Car Detailing History
Auto detailing is the act of performing of thorough cleaning, restoration, and finishing of a motor vehicle, to produce a show-quality cleanliness and polish. Detailing can be performed on a vehicle’s exterior and/or interior.
Experts say detailing history is older than automobile history, when they were riding with horse-drawn carriages
Back in 1800 In the small German town of Bischofsheim a carriage maker developed a wax based on animal fats to protect the black lacquer type paint that was applied to horse-drawn carriages.
In 1888 Friedrich Menzer founded a chemical factory in the city of Pforzheim, Germany, to manufacture fine polishing agents for gold and other precious metals. The company succeeded in producing Paris Reda, which was considered the best fine polish for gold, but otherwise, the polish company was slow to take off. Menzer then moved his company to nearby Karlsruhe in 1899 and systematically opened branches in foreign markets starting in 1921.
In 1905 Mary Anderson first decided that automobiles could use a wiper blade when she saw motorists emerging from their vehicles to clean their windshields by hand. It was November 1903. Her spring-loaded wiper arm was patented in 1905 and then replaced by a mechanical arm in 1913. Since then, the wiper blade has pretty much remained the same.
And in 1910 when the motor car was still somewhat of an oddity affordable only by the wealthy, that the Simoniz Company came into being. Its formation was made possible by George Simons, who developed a cleaner and a carnauba wax product for car finishes. Along with Elmer Rich of the Great Northern Railway, the two organized the Simons Manufacturing Company. The firm’s products were named Simons Cleaner and Simons Paste Wax.
Detailing is generally broken down into two categories: exterior and interior (or cabin). There are products and services that focus on these two areas specifically.
Exterior detailing which is really important for the look of our vehicle, and driving it with more confident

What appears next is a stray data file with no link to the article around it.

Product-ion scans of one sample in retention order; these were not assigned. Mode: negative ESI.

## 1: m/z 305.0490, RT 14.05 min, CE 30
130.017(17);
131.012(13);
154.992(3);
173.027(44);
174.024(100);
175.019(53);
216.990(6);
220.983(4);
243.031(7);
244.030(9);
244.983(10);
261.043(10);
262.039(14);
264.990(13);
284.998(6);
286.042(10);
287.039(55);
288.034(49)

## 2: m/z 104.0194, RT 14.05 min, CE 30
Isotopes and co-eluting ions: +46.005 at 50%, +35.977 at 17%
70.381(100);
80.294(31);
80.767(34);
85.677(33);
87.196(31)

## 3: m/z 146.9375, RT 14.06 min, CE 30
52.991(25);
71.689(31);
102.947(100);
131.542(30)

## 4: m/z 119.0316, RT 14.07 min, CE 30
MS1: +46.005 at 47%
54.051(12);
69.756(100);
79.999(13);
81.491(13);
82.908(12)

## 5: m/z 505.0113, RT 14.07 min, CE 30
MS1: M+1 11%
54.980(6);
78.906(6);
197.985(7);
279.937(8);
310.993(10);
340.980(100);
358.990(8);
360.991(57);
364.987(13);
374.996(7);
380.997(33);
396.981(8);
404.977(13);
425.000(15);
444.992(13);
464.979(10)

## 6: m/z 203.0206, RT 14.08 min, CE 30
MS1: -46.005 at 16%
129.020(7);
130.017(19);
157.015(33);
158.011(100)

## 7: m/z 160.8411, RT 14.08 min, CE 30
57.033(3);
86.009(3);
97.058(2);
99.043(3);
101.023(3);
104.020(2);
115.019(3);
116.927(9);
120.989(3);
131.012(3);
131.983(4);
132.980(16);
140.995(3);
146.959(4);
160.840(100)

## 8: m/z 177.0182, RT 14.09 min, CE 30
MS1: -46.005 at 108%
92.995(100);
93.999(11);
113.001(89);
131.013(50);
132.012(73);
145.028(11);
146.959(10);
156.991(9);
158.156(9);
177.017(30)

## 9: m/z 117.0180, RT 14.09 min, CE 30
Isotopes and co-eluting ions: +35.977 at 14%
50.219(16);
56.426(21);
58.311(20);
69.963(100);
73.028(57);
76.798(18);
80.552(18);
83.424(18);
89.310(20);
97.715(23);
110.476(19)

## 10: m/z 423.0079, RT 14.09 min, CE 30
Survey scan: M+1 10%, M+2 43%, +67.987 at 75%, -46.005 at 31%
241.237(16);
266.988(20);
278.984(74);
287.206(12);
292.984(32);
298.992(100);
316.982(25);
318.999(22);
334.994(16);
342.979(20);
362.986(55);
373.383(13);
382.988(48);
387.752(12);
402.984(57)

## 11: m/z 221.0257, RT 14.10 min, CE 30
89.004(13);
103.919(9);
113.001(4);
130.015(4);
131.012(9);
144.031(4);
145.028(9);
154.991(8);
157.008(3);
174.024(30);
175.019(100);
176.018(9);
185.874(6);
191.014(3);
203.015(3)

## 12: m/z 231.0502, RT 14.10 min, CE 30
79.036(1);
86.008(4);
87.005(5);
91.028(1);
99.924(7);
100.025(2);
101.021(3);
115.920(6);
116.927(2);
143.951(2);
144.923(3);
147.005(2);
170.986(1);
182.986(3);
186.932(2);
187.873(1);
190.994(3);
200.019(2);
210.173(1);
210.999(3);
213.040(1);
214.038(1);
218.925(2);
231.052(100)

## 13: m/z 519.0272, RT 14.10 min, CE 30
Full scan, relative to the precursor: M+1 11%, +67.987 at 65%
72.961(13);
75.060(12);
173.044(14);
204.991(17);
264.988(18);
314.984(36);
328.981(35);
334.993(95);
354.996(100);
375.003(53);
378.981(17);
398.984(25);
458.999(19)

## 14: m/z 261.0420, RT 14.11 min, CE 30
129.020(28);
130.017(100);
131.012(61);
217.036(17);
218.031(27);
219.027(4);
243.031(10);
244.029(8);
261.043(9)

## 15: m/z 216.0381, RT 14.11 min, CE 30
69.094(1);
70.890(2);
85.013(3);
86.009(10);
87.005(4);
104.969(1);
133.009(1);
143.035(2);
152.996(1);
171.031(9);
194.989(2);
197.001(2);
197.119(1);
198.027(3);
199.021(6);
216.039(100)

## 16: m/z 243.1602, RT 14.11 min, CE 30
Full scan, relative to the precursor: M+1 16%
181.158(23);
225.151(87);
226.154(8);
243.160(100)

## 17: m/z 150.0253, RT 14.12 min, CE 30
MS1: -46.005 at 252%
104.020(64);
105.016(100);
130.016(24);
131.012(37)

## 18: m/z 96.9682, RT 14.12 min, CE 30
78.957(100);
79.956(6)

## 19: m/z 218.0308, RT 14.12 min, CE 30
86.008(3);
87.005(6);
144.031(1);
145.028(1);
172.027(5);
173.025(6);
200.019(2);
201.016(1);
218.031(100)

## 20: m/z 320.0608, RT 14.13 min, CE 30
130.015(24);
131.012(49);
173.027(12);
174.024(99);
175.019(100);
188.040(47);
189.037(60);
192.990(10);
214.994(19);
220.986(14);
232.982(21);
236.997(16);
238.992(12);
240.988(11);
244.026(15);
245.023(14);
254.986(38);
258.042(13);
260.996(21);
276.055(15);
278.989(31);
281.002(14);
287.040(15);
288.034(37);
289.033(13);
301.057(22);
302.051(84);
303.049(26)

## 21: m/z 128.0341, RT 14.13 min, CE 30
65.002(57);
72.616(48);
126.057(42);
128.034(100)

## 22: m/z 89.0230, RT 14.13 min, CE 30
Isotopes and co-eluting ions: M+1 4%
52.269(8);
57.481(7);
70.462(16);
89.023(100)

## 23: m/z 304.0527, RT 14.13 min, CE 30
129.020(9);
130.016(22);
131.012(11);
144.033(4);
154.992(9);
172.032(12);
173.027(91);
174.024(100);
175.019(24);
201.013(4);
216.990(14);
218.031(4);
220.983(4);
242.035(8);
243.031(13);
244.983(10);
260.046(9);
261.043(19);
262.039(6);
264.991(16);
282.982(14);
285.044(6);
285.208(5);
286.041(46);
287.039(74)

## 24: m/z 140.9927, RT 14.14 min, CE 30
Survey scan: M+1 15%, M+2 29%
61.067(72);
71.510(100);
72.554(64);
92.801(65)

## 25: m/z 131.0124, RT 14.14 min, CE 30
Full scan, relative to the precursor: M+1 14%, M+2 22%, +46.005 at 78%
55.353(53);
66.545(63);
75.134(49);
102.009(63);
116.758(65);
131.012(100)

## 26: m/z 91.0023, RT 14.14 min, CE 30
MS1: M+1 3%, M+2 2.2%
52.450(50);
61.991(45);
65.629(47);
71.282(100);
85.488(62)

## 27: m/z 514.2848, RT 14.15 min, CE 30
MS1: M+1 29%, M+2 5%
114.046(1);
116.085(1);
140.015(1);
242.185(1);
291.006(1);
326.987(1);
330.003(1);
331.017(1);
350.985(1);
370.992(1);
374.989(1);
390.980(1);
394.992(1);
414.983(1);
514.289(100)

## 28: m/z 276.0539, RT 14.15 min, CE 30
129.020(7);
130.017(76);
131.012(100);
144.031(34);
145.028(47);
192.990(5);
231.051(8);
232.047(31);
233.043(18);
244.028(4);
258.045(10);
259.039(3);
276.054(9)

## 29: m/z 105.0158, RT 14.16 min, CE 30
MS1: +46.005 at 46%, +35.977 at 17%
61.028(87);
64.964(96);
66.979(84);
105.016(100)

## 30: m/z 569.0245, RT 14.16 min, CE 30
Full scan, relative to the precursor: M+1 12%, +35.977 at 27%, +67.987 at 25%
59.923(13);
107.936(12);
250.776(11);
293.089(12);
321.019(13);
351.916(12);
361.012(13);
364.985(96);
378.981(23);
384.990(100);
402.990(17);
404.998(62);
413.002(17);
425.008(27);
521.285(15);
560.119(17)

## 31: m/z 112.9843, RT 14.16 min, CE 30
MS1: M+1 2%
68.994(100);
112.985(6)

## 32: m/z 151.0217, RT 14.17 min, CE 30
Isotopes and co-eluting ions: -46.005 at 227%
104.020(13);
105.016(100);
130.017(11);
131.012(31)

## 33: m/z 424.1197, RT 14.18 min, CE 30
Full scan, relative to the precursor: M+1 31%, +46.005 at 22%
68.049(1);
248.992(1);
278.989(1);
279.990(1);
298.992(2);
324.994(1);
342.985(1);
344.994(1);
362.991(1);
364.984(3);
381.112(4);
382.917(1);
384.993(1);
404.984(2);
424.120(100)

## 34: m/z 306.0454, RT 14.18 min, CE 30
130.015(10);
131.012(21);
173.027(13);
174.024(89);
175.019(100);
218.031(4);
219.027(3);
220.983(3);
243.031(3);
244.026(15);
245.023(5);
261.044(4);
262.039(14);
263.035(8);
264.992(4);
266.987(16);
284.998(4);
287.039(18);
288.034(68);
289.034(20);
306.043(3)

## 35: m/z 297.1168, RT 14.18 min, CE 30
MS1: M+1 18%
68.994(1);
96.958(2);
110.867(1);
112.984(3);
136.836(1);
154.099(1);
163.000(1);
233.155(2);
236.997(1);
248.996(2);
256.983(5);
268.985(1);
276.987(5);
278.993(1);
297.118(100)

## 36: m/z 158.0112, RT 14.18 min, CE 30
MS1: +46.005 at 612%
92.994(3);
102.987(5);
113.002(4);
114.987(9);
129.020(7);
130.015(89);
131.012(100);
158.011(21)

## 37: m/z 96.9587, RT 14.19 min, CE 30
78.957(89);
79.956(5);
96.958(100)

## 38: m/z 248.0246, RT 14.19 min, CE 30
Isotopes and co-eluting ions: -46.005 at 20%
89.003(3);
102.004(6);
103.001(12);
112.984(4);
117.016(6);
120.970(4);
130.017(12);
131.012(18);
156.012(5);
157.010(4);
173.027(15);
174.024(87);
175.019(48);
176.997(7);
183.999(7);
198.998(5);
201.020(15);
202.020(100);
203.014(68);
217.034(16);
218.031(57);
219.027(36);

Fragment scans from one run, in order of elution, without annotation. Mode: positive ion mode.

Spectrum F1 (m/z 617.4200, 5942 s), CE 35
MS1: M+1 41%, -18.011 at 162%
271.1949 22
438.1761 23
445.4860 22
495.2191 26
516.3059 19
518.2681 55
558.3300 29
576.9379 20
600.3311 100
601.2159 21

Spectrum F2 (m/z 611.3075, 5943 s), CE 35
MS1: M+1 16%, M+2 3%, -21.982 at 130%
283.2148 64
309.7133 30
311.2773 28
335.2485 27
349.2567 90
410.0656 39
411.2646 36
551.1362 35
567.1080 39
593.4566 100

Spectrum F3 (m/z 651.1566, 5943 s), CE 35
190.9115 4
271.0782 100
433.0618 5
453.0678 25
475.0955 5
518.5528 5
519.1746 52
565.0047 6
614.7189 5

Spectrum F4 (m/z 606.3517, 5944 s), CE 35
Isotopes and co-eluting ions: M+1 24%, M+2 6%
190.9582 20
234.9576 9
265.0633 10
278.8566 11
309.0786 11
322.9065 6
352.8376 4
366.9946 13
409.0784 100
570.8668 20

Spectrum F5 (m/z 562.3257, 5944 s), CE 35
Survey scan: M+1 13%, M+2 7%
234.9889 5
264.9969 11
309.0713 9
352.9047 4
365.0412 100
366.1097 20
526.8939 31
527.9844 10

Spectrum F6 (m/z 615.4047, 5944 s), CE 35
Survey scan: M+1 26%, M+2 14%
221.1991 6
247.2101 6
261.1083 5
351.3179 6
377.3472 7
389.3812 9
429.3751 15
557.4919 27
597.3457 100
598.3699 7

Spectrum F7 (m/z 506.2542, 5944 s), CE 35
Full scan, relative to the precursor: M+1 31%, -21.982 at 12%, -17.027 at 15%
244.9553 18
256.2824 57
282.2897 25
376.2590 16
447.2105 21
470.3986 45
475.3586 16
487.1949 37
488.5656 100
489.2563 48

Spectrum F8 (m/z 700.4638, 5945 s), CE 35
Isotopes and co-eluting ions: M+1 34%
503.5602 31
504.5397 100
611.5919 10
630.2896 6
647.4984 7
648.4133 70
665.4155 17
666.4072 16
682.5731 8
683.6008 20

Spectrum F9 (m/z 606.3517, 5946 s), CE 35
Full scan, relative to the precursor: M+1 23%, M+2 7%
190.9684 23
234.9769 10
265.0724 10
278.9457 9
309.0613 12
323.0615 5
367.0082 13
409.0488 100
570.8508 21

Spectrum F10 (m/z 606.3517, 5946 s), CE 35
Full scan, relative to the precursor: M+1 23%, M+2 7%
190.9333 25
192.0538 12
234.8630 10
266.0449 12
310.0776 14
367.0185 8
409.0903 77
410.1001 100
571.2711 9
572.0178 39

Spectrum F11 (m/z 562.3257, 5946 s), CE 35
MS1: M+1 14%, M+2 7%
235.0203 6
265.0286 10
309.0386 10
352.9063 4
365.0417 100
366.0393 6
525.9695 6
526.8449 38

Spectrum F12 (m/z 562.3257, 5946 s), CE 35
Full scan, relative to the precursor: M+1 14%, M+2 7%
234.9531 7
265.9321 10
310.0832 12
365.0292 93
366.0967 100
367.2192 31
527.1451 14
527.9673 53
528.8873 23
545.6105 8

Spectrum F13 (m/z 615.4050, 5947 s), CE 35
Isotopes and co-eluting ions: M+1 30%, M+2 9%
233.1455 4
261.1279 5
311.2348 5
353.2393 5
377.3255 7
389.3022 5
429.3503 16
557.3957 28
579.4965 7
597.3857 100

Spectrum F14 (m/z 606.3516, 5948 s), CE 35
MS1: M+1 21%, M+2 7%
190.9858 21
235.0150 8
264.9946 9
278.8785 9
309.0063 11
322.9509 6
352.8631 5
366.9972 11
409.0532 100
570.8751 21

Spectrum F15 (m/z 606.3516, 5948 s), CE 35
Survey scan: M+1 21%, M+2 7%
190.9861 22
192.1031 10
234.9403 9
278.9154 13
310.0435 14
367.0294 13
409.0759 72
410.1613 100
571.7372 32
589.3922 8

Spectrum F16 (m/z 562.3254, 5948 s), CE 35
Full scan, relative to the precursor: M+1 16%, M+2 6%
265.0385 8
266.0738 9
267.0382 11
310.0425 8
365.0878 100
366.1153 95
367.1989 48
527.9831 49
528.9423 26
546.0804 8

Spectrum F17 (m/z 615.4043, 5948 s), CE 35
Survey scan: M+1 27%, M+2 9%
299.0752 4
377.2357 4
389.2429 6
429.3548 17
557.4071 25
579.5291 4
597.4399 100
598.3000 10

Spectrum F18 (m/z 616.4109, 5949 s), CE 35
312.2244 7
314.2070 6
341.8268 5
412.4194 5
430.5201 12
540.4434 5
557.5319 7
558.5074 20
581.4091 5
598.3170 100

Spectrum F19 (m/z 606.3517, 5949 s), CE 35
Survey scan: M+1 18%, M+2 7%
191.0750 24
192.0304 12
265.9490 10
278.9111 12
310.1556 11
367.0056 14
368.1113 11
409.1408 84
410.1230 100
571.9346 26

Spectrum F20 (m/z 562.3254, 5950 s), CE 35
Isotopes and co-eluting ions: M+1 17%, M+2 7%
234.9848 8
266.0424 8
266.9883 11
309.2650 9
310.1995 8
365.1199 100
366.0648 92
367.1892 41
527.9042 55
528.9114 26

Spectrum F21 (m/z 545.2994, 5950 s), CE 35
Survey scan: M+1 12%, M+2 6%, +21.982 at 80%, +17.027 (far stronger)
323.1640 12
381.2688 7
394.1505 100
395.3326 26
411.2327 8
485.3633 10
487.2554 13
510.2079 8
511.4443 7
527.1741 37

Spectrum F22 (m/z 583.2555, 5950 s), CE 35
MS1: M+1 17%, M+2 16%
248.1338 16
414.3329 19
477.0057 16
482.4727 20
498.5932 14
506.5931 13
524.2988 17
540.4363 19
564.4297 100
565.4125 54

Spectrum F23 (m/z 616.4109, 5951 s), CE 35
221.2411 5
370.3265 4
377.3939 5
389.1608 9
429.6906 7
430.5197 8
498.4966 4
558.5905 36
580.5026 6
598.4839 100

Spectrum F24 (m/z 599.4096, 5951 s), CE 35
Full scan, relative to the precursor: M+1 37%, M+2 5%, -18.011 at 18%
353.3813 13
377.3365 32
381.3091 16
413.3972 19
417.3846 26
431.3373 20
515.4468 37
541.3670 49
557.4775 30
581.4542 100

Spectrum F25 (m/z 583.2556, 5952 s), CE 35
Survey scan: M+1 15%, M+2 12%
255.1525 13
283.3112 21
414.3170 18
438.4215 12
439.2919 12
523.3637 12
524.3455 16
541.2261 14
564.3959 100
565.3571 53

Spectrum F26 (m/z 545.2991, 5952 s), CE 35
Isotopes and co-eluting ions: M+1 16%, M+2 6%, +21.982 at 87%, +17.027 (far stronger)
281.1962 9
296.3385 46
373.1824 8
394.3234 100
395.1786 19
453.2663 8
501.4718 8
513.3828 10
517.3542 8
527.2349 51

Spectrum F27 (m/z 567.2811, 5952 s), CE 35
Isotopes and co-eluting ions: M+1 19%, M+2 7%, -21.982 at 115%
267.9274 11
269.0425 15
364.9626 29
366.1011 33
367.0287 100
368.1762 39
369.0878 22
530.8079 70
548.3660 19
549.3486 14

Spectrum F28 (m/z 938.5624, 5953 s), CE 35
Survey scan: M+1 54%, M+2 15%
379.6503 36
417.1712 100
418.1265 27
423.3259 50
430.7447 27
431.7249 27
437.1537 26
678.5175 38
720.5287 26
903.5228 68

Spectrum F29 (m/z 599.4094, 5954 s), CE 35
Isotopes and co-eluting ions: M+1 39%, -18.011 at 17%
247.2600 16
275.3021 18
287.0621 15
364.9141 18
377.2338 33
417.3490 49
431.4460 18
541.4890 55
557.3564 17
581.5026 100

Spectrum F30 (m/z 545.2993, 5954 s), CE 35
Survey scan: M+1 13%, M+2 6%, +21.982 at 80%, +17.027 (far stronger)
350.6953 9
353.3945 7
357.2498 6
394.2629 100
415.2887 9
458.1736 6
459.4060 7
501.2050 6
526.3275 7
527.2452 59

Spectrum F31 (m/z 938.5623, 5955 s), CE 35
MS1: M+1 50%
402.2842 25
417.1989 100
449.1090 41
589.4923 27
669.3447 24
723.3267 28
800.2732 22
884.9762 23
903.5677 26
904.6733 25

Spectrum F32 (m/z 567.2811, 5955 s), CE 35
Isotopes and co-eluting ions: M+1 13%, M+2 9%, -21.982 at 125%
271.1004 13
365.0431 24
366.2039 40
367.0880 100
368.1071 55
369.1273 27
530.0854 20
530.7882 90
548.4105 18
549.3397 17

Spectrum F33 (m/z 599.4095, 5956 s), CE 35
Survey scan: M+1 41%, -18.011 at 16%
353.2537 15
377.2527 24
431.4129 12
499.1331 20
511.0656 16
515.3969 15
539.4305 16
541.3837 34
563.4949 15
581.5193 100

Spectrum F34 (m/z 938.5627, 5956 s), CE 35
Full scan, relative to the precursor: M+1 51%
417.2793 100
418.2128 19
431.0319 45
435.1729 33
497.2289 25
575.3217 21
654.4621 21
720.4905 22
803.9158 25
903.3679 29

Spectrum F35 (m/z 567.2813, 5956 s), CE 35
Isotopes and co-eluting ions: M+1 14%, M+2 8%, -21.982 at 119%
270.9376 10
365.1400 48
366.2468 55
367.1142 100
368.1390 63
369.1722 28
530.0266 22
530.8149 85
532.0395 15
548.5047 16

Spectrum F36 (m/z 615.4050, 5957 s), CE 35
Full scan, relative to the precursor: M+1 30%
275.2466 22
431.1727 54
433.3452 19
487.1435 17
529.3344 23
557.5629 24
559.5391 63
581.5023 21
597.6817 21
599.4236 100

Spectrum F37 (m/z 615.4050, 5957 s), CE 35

Exterior detailing involves cleaning, and either restoring or exceeding the original condition of the surface of the car’s finish (usually a paint with a glossy finish), chrome trim, windows, wheels, and tires, as well as other visible components on a vehicle’s exterior.
A wide array of detailing products and techniques is used, based on the vehicle’s surface type and condition, or the detailer’s preference. Products include, but are not limited to:
Detergents and acid-free degreasers or Shampoo and Soap (to break down dirt and soil),
Detail clay or Clay Bar with its special lubricant (to remove embedded contaminates),
Waxes, Protectants, shines, dressings, and polishes (to resurface and then improve reflectivity, or to give the tires a shine),
as well as a variety of applicators, brushes, and drying towels or MicroFiber Towels.
Auto Detailing History
Interior detailing involves a deep cleaning of the whole interior cabin. Vehicle interiors of the last 50 years comprise a variety of materials, such as synthetic carpet upholstery, vinyl, leather, various natural fibers, carbon fiber composites, plastics, and others, which necessitates the use of a variety of cleaning techniques and products.
Vacuuming is standard, and upholstery stains may be removed using steam cleaning, liquid and foam chemicals, as well as brushes. Additionally, some nonporous surfaces may be polished.
As we said Exterior Detailing is really Important, As extensive as the detailing process is, it typically includes corrective action such as major body shop repairs but may be limited to some paint restoration via a dual action or rotary polisher to eliminate swirl marks within the paint.
Part of this post and Picture copied from Wikipedia
By Cornelis Johan Hofker (1886-1936), Public Domain,